In my 10 years at The Coca-Cola Company, we have made great progress in implementing and demonstrating respect for human rights across our supply chain. It has not been easy, and frequently involves complicated issues, where we must engage multiple stakeholder perspectives and acknowledge competing interests. One such critical issue is land rights.

It has now been over a year since we made our commitment on zero-tolerance for land grabs. As part of the rigorous value chain analysis of our human rights impacts that we undertake, land rights had surfaced as one of the risks. However, it was through Oxfam’s Behind the Brands campaign on land rights and sugar, in which we gained a greater understanding of the issue and risks. We mobilized quickly as we recognized this as a gap in our Sustainable Agriculture Guiding Principles (SAGP). Our SAGP, which outlines our expectations to suppliers all the way to the farm level, demonstrates the importance the company places on transparency and accountability across our supply chain.

In 2014, our work on land rights has centered on building the Coca-Cola system’s knowledge and capabilities, establishing requisite policies, engaging with our NGO partners, bottlers and suppliers and advocating for respect for land rights. As part of our commitment, we are undertaking nearly 30 third-party country studies on land rights, child labor and forced labor through 2020, including those that represent our top 16 critical cane sugar sourcing countries. These studies serve as an important vehicle to build system-wide understanding of our policies and importantly enable us to better mitigate any potential future violations. The initial studies focused on Colombia and Guatemala will be published in early 2015. Other studies to follow include El Salvador and Brazil.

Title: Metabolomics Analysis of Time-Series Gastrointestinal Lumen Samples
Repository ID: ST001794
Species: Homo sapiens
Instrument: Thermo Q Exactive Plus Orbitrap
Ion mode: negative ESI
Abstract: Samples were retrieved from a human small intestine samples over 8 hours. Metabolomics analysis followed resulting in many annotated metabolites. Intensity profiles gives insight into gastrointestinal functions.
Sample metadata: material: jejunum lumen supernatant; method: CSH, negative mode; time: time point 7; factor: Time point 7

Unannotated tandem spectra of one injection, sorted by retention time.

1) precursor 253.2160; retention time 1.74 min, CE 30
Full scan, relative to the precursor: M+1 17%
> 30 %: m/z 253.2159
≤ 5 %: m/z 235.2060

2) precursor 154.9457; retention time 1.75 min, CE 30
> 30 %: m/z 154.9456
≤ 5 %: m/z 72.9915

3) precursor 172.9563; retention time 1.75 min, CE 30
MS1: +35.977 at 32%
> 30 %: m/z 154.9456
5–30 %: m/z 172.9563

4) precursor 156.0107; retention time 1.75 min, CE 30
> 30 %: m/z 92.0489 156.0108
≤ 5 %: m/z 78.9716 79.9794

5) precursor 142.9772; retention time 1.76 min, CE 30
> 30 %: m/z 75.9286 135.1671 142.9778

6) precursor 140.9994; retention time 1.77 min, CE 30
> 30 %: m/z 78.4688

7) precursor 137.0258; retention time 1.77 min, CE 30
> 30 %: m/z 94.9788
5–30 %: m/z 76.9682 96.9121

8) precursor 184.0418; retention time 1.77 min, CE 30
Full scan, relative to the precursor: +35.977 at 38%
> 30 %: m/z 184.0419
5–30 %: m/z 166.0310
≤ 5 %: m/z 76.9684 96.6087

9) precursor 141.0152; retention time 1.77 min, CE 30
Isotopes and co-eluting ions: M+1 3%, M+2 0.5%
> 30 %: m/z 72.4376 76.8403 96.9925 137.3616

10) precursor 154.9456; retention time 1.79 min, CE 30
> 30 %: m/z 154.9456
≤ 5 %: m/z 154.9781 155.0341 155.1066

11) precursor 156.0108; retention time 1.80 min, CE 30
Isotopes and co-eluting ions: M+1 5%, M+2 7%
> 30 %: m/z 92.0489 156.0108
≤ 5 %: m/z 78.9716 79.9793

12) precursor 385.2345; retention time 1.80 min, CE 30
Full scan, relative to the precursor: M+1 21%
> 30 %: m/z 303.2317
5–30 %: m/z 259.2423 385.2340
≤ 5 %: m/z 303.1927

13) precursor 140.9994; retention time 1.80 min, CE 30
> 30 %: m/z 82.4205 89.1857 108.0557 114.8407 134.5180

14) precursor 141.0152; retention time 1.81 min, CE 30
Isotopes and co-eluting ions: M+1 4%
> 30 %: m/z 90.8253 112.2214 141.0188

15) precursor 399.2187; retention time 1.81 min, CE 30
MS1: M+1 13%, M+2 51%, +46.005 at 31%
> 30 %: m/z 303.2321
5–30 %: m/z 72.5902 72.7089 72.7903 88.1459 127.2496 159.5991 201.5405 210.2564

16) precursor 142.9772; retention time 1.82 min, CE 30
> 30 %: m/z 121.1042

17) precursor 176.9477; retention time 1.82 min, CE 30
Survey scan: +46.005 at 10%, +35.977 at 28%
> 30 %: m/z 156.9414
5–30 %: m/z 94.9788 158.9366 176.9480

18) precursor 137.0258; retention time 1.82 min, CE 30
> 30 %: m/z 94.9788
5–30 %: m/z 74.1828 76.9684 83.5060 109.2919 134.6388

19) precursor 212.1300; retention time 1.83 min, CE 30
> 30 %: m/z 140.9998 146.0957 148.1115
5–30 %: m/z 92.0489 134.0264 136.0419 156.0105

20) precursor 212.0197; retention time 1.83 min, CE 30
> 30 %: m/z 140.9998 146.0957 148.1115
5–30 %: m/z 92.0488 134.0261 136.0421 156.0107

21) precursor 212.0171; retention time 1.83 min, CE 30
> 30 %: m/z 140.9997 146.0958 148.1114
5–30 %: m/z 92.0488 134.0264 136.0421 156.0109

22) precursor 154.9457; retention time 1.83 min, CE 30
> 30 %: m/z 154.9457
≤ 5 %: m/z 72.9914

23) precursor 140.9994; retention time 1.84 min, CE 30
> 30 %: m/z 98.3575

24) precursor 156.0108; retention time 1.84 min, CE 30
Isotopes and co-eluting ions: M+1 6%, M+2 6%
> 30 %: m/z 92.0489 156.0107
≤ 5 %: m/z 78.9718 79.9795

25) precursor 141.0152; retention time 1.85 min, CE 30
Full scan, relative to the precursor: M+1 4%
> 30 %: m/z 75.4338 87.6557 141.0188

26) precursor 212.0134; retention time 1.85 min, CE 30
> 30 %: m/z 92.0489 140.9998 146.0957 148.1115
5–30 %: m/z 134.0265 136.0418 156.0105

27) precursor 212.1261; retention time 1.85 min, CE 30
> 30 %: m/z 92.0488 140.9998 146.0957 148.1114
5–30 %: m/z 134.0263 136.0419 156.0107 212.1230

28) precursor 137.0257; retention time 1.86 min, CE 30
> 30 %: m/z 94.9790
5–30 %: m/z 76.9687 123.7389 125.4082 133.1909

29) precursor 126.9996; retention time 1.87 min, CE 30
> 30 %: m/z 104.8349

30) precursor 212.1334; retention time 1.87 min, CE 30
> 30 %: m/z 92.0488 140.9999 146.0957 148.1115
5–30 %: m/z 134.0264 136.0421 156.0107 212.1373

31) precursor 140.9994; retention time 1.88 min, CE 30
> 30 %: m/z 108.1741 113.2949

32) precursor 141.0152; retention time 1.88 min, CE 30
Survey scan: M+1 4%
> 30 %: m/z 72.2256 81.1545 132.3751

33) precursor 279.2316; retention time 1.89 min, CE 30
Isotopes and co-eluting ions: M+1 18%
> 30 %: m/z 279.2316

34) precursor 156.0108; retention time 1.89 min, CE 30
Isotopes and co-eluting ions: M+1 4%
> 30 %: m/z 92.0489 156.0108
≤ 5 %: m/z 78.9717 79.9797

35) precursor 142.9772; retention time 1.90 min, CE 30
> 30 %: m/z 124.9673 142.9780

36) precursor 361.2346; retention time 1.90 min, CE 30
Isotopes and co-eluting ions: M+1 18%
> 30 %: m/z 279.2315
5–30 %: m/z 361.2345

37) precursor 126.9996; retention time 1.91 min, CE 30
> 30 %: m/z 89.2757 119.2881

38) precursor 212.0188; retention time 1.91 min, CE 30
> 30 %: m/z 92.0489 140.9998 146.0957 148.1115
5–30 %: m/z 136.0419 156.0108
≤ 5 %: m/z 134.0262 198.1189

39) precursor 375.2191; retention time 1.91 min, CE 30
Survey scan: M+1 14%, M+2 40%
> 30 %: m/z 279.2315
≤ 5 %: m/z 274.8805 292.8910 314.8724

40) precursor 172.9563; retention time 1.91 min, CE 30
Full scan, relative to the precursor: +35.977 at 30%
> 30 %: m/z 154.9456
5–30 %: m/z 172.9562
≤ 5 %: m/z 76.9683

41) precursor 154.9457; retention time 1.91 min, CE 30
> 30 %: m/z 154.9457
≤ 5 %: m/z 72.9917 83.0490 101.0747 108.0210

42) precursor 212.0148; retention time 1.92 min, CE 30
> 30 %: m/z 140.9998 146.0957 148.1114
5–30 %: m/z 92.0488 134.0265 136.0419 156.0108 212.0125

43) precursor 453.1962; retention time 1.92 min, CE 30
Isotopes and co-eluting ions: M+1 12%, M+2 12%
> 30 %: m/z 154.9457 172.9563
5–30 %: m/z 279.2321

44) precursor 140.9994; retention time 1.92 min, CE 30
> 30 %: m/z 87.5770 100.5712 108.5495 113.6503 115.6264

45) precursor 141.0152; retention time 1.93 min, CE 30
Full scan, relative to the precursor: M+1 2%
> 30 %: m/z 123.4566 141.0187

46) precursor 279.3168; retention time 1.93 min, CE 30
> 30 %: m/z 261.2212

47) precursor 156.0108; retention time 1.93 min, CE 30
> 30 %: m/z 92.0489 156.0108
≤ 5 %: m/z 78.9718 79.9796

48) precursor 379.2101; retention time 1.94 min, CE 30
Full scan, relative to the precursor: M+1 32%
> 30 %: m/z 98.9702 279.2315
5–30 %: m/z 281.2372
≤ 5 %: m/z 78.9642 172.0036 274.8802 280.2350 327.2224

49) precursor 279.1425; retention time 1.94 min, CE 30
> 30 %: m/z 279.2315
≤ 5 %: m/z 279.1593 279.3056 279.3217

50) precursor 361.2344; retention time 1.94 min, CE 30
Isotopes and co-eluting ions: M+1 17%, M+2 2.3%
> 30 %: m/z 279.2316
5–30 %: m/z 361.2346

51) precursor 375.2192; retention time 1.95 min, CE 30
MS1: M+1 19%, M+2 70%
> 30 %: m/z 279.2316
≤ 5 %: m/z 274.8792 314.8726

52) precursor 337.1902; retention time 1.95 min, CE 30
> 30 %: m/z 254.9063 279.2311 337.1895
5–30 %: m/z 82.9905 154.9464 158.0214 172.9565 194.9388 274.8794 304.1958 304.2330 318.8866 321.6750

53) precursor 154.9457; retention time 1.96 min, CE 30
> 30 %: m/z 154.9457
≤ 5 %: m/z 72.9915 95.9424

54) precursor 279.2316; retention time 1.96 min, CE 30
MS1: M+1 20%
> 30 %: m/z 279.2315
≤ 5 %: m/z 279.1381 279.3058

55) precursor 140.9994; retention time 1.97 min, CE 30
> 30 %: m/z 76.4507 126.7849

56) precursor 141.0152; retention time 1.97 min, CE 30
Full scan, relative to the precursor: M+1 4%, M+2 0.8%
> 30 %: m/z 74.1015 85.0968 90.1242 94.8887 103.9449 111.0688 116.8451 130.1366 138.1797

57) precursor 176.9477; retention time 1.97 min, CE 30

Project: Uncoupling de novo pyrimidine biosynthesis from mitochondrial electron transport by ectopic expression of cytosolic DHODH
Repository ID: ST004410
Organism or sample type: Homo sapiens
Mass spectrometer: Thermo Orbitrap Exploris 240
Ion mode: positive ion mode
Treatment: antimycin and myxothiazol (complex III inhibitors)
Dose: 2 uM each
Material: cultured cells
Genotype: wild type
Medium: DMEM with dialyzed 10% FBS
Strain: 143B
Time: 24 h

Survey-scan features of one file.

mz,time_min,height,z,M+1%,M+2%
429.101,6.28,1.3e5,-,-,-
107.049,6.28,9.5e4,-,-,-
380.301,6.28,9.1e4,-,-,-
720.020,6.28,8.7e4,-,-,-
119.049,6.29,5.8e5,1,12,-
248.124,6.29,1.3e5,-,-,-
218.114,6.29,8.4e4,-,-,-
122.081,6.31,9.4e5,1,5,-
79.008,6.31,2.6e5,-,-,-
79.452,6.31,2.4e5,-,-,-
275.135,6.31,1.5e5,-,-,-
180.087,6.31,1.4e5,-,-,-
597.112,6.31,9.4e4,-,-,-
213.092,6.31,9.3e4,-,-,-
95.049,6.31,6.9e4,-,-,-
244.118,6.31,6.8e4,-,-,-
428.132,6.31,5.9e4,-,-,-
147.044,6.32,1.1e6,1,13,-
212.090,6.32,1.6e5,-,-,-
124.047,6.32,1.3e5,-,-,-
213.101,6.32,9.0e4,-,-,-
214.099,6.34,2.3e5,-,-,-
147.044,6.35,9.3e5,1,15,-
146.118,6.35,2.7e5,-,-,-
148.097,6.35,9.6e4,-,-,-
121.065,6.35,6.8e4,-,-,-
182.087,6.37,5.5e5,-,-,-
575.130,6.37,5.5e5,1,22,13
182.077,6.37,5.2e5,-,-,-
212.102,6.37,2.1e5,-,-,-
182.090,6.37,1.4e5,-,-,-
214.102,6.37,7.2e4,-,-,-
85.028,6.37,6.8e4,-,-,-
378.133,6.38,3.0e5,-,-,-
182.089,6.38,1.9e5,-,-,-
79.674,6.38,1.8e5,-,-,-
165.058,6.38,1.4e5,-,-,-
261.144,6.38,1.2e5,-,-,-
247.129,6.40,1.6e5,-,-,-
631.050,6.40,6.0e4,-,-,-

We are working actively with our suppliers to help ensure respect for and prevention of violations of land rights across the Coca-Cola supply chain. In February, we issued guidance on Land Rights to our suppliers that provides clear operational direction on our expectations. In addition, we are updating our Supplier Guiding Principles implementation guide, which will further address land rights. We have worked closely with select suppliers on alleged land rights violations following allegations in Cambodia and Brazil made by Oxfam and directly to the company. We always try to work with suppliers on corrective action, if issues arise. Discussions with these suppliers are ongoing.  

More broadly, we continue to use our voice to encourage our suppliers, industry and governments to respect land rights, including discussions with other private sector actors in and outside our industry and through participation at several major international events at the FAO, World Bank’s Land and Poverty Conference, and the OECD Global Forum on Responsible Business Conduct.

We have learned a lot this past year as we work on the implementation of our land rights commitment. Importantly, we have learned that our work on land rights is a process and that conducting these country human rights due diligence studies and getting them right is very challenging. We certainly do not have all the answers, but our approach is to continue to learn, be open and transparent, and provide the Coca-Cola system and our suppliers with a practical path that better enables us to recognize and safeguard the land rights of communities and traditional peoples.

Stakeholder engagement continues to be central and we have dedicated time and resources to building our collective understanding of land rights and its implications for the Coca-Cola supply chain. Partners such as Landesa, which have provided counsel on our policy and approach, and other thought leaders across civil society, government and the private sector, have been essential. To that end, we were pleased to host a land rights convening in October in Atlanta with 25 external experts who provided input and shared best practices on conducting Land Rights studies. As a result of their input, we are revising the initial two studies on Colombia and Guatemala before they are made publicly available.

Building upon over a decade of experience in human rights, I am confident that we have the tools, systems and processes to successfully implement respect for land rights. This is a process that will take time and we are committed to sustained and meaningful engagement.  


Ed Potter is director of global workplace rights at The Coca-Cola Company.